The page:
A STUDY ON THE USE OF VEGETABLE OILS TO PROTECT MAIZE FROM SITOPHILUS ZEAMAYS (WEEVIL)
This bioassay of five vegetable oils: Palm oil, groundnut oil, coconut oil, sheanut oil, and palm kernel oil on sitophilus seamais were collected from pure insect culture maintained in the laboratory and introduced into each of eleven jars containing 40g each of five white varieties, five yellow varieties and one control. Each maize sample was treated separately with each of the vegetable oils at the dosage of 7.0m/kg and 15.0m/kg, while the control jar was not treated. Following the treatment the grain were poured out for sun drying for 5hours before packing them individually into the appropriate jar. The mixing of the grains with the oil was performed manually by continuous shaking rotating for 10minutes, to enhance even distribution of the oils among the Zeamays grains with the oil was performed for 10 minutes, to enhance even distribution of the oils among the Zeamays grains. The mortality of the weevils was studied over a 3-week period and was recorded. All the 5 vegetable oils used showed some killing effect on the weevils. Coconut oil which represents the most effective had a mortality rate of 64 (25%) followed by groundnut 44 (20.8%), palm oil 53 (20.4%), sheanut oil 44 (17.3%) and palm kernel oil 42 (16.5%). It is obvious that coconut oil is the most effective of all the vegetable oils investigated in this work and may indicate its possession of insecticidal properties especially against sitophilus Zeamays.
Background of the Study
According to (Acknerman and Jannifer, 2002), maize or corn is a large, annual monoecious grass of the small tribe may deals. It is one of the oldest and most widely cultivated world’s cereals, which provides food for man and feed for livestock.
In many part of West Africa, this is a staple food and is sometimes grown on a garden scale where it cannot be grown as a farm crop. It is an important source of carbohydrates and if eaten in the immature state, it provides useful quantities of vitamin C. The yellow grain varieties also contain vitamin A. There are several types of maize grown for various purposes. The varieties are distinguished by the type of endosperm/pericarp, crown appearance and the grain colour. About six varieties of maize are known; these are pop corn, flict maize, dent maize, semi flint, floury (flour) maize and sweet corn.
Popcorn Objective of Study
This variety of maize possesses the characteristics of popping when it is heated. The pericap is very thick with thick and hard starchy endosperm. The crown when matured appears pointed or rounded.
This maize variety has small hard starchy endosperm but with a very thick corneous starch layer. The pericarp is thick and the maize generally hard this makes it resistant to weevil attack. It is usually rounded.
This is a milder form of the flint maize. Here, the corneous layer less in thickness. It has hard corneous pericarp and a relatively larger amount of starchy endosperm.
This is characterized by a depression of the top due to the presence of soft starch which is able to dry and shrink around the crown. As such, the crown is usually dented. The corneous layer is to the sides and the starchy layer protrudes to the crown with only a small layer or pericarp.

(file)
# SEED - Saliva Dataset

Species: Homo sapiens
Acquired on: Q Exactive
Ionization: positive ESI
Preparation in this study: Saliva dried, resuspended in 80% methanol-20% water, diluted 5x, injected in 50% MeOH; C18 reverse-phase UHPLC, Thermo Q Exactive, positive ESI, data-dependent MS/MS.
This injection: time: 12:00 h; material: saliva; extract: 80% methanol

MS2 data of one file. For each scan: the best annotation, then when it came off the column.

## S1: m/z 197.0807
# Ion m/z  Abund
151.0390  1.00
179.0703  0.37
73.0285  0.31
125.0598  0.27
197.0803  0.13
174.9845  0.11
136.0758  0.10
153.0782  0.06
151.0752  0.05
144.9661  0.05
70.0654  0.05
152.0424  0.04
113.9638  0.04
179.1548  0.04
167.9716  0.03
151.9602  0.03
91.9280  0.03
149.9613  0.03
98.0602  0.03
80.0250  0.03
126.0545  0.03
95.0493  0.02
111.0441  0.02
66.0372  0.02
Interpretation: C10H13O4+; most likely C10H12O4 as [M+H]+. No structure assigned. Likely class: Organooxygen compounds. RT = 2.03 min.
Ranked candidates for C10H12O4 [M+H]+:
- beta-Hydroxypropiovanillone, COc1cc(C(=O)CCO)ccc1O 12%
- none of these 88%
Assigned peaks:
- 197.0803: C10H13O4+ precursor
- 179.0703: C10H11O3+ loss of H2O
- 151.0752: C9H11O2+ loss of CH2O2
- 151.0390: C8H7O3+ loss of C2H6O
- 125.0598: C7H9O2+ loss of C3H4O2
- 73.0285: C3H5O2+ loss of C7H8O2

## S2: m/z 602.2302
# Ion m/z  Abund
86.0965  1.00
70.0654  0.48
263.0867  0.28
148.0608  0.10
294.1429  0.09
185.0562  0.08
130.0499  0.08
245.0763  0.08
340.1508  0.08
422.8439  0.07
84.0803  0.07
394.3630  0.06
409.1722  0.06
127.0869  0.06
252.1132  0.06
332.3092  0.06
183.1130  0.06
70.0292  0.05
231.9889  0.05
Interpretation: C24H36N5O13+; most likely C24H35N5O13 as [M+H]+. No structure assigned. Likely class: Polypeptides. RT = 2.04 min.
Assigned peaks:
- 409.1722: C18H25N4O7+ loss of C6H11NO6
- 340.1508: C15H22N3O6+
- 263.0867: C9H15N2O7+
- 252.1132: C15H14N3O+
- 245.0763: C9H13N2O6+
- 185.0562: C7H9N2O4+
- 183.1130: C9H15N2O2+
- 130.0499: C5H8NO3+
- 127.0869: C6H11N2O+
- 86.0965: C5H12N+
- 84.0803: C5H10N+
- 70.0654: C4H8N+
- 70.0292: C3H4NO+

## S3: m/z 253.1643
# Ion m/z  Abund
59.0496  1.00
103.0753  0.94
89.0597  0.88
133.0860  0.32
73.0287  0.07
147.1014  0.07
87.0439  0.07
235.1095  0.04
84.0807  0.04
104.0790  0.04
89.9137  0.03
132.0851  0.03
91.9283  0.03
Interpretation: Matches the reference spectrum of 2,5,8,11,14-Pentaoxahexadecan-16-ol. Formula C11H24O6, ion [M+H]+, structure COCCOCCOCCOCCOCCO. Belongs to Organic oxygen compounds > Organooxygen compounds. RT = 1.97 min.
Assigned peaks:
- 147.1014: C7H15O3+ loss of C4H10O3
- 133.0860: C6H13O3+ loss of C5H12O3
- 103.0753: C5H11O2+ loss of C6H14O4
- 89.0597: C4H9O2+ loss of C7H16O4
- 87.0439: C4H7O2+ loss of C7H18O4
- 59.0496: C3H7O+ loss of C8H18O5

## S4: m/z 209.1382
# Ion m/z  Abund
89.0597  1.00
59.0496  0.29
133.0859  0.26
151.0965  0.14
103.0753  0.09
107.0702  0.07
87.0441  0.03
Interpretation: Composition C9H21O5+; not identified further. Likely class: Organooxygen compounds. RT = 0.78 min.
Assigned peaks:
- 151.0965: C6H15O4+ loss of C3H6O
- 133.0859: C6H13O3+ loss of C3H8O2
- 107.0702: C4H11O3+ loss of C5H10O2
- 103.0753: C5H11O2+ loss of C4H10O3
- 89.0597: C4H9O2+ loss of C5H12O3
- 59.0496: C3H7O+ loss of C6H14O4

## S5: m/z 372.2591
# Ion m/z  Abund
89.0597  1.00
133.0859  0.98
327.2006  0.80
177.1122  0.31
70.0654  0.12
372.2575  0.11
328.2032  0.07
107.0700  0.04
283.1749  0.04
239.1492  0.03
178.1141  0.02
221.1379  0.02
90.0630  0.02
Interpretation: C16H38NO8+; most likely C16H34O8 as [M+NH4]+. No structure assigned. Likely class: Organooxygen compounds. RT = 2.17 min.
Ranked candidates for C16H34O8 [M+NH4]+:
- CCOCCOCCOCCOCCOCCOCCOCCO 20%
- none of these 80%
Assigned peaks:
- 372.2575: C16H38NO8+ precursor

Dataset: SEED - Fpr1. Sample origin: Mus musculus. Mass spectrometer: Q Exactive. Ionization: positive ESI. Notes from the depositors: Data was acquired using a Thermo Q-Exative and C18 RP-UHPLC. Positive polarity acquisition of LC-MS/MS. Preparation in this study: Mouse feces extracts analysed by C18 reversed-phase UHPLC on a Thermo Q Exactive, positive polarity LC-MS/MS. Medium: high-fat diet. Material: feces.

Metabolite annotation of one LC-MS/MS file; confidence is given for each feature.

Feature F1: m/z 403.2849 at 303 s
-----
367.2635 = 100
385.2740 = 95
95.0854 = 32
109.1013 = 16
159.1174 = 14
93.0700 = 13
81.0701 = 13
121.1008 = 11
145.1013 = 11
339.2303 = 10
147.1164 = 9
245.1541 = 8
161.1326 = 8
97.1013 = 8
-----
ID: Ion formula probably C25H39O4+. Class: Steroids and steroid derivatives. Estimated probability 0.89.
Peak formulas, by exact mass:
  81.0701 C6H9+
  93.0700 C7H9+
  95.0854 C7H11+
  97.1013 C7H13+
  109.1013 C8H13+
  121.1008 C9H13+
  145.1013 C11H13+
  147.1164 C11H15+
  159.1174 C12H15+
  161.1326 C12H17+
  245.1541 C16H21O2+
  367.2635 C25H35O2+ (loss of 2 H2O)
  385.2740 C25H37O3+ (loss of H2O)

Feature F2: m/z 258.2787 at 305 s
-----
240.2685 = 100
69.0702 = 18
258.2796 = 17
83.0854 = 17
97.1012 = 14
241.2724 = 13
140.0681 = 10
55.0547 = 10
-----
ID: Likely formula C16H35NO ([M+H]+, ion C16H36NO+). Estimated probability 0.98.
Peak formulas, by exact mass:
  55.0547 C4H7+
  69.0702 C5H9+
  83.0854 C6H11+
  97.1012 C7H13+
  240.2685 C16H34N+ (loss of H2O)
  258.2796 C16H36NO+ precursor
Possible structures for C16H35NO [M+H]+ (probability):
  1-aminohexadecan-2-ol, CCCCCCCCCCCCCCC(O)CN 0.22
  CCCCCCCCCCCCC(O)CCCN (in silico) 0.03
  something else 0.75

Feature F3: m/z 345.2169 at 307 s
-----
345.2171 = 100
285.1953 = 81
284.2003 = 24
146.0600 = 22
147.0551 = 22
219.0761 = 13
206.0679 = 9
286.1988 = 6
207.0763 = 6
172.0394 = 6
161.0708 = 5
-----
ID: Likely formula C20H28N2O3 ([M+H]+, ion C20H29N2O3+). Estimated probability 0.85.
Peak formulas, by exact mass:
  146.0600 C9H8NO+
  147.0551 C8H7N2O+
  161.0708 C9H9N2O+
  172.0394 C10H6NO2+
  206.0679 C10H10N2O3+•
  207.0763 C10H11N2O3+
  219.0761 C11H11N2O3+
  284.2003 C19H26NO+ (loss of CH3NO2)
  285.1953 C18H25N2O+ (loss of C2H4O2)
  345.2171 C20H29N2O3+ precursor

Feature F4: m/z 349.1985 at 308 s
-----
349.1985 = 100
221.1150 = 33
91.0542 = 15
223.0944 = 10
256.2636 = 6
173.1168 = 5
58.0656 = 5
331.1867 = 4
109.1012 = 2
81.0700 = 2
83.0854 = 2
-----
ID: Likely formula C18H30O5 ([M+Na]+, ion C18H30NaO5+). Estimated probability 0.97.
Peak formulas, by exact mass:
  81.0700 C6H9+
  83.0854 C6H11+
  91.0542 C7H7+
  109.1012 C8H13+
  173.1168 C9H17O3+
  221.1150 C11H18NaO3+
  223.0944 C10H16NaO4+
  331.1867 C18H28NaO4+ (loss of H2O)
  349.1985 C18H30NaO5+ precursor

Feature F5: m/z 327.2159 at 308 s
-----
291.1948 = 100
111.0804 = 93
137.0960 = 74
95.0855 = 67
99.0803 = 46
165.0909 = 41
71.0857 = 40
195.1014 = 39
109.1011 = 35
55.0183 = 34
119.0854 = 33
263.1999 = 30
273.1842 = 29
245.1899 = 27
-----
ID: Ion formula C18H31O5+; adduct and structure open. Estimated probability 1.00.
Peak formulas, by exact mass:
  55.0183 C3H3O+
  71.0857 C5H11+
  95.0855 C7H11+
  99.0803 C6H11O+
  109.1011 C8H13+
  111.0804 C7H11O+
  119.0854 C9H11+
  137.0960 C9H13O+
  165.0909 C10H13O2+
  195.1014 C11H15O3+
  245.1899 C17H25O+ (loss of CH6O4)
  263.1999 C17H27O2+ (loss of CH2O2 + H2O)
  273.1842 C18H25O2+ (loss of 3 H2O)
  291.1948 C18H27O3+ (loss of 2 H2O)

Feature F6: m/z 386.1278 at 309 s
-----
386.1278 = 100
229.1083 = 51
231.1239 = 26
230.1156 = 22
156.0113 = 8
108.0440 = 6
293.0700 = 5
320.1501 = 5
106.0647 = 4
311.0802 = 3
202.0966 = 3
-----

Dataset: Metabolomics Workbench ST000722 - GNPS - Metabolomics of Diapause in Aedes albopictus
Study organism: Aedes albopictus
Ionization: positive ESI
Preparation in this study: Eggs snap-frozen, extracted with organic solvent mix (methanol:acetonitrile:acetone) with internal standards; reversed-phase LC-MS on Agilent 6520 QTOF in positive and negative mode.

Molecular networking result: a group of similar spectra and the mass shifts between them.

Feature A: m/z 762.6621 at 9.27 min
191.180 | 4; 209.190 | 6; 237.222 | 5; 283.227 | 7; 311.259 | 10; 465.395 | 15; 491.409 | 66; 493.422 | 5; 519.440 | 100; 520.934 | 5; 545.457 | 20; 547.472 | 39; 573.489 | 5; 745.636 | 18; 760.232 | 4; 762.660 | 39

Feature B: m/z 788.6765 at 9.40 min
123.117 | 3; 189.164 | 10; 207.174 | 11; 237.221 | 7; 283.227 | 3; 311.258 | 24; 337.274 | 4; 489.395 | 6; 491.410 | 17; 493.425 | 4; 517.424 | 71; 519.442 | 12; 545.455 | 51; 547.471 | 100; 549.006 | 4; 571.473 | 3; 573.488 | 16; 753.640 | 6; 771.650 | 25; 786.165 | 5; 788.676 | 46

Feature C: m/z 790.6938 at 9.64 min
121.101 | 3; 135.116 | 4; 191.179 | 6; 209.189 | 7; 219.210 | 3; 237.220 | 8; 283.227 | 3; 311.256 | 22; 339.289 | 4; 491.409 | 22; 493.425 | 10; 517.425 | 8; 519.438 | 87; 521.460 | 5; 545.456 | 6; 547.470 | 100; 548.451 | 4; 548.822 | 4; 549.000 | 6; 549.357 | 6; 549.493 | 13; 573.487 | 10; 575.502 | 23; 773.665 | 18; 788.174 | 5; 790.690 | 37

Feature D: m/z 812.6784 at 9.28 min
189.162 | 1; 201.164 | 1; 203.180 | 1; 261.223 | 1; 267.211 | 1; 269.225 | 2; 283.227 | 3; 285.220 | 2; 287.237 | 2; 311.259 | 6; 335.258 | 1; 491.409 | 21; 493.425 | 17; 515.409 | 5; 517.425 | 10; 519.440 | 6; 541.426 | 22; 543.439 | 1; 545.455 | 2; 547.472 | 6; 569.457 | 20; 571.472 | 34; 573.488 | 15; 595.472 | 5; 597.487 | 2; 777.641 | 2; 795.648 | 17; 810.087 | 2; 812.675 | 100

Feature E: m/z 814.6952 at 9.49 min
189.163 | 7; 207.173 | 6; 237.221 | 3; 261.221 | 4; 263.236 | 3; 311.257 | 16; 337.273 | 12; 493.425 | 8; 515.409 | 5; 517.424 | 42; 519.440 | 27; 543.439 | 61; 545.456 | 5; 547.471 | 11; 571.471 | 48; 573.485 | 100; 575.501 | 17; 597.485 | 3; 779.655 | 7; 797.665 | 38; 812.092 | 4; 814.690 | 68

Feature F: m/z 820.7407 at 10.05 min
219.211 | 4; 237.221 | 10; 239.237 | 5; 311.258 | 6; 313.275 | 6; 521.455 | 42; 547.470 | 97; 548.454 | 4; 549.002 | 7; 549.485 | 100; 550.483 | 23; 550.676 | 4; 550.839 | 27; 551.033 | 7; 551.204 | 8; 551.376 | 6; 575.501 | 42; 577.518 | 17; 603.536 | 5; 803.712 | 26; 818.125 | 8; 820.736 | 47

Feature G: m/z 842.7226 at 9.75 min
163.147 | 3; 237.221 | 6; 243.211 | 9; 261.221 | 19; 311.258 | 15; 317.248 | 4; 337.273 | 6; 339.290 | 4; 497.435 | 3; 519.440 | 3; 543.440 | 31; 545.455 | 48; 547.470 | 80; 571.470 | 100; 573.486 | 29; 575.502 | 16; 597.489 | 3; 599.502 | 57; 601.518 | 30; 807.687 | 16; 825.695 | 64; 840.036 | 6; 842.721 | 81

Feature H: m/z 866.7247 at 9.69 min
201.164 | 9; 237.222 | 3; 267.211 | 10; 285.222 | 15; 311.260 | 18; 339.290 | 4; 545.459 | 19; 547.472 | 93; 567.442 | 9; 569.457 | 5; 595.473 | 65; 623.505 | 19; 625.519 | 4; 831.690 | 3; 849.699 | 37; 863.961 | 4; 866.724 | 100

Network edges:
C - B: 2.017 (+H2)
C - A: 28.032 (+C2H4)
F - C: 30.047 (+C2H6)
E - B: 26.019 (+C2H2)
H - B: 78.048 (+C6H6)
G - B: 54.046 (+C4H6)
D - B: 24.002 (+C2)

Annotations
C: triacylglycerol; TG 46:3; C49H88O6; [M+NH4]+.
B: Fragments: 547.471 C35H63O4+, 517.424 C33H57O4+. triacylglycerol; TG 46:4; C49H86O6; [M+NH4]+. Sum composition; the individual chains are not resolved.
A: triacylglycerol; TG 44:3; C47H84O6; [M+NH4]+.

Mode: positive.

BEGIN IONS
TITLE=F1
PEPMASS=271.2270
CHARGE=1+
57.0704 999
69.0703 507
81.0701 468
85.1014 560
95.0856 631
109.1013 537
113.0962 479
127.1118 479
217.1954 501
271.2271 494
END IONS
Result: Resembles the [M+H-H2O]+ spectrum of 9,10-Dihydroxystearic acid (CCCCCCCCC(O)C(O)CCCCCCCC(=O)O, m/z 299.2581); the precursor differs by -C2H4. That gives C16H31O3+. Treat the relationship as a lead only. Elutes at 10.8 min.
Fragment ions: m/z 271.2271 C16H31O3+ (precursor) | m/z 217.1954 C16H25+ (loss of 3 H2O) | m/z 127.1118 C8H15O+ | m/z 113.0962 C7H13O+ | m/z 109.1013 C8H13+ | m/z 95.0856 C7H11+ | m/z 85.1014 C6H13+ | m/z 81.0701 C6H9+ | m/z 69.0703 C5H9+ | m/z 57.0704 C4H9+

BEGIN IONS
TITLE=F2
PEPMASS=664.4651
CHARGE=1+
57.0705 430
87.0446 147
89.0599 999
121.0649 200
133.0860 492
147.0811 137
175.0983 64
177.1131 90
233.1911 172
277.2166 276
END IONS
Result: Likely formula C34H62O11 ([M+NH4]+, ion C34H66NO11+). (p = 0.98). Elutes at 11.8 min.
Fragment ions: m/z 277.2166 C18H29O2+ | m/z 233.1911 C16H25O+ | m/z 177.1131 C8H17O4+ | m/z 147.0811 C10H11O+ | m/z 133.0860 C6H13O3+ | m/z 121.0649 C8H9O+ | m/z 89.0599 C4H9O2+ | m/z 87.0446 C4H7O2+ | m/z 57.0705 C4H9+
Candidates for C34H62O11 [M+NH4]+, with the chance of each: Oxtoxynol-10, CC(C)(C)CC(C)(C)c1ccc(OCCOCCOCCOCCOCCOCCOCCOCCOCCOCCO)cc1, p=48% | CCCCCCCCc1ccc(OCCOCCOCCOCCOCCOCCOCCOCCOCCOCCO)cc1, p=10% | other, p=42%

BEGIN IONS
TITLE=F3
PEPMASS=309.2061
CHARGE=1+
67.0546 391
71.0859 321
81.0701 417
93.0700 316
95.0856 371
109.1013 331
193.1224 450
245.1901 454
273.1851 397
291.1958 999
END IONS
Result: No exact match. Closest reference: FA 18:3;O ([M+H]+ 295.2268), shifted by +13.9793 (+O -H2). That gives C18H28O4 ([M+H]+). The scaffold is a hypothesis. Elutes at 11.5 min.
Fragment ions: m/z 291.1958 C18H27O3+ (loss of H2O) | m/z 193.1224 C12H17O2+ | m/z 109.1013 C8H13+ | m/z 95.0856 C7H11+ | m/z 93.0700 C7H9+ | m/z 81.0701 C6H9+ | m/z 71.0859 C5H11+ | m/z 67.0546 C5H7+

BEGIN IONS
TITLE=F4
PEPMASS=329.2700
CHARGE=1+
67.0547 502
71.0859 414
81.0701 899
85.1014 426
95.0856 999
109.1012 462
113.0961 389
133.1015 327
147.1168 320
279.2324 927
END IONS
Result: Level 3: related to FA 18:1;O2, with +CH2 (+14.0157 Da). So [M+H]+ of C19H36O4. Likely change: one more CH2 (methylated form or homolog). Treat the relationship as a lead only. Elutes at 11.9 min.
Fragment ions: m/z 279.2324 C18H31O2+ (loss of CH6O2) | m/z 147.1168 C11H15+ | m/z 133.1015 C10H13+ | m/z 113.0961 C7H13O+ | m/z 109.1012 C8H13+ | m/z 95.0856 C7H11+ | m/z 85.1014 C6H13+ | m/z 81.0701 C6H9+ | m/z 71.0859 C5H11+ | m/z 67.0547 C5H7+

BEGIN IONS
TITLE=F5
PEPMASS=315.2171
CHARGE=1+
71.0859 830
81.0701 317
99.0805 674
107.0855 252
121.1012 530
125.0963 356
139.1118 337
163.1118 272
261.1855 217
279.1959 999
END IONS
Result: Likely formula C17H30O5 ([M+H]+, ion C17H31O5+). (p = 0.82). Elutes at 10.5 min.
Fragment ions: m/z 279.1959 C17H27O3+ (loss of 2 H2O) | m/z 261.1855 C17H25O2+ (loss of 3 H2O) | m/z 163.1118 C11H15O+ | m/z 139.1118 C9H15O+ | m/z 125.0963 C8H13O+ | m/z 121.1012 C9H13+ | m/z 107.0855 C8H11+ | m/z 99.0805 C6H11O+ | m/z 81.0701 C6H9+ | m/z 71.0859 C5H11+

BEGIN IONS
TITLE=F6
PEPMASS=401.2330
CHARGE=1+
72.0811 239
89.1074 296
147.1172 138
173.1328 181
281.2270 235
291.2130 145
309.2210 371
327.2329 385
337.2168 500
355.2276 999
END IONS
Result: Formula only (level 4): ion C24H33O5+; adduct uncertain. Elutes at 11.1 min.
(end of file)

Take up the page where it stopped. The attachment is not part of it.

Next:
This variety is soft due to the presence of starchy endosperm. It has a very thin, stretched pericarp and a large amount of white starchy endosperm, which is usually soft. This type of maize is very susceptible to weevil attach (Kochhar, 2001).
Here, the starchy endosperm is sugar because in conjunction with starch granules, there are many sugary granules in the endosperm. However, when immature the grains are transparent and usually wrinkle on drying. The pericarp is mediumly thick and endosperm glassy.
Maize originated from Mexico and it has become a particular important cereal crop.
In North America and Africa, maize was introduced into Africa by the Portuguese between the 16th and 18th centuries and is now the continent’s premier cereal crop. Kenya and South Africa grow the most in Africa because of its sensitivity to drought conditions. It cultivation in semi arid zones can cause problems (Purseglove, 2002).
Cultivation of Maize
Maize is grown extensively throughout the world on a wide range of soil types and under a variety of climatic conditions. (Brenneman and Dale 2001), it requires a wide range of well-drained soils. Sandy or gravely soils. It requires a generous supply of moisture during the growing season with high temperature. It requires a minimum temperature of 100C and a maximum of about 400C.
The good performance of maize does not depend much on the amount of rainfall but on the distribution. The annual rainfall should not be below 500mm and it is essential for a moisture supply to be maintained throughout the growing period of four months. Drought leads to very poor yield and the most critical period of maize is between about fifteen days before tasseling and fifteen days after tasseling, maize grows well in soils within the pH range of 5.0 – 7.0
Harvesting of Maize
Maize can be harvested dry or green. Majority of maize in West Africa is harvested for immediate in West Africa is harvested. For immediate consumption. The green maize is harvested when the silks have just brown.
In many parts of the world, maize is harvested green for silage. Dry maize is harvested when the silks are completely dried up and the leaves and husks are also dry which is about thirty days after tasseling. It there is risk of bird attach, itcan be harvested earlics and then sun dried or tied over a fireplace. The maize co is traditionally harvested by hand by simply breaking of the cobs (Onyenuchega, 2000).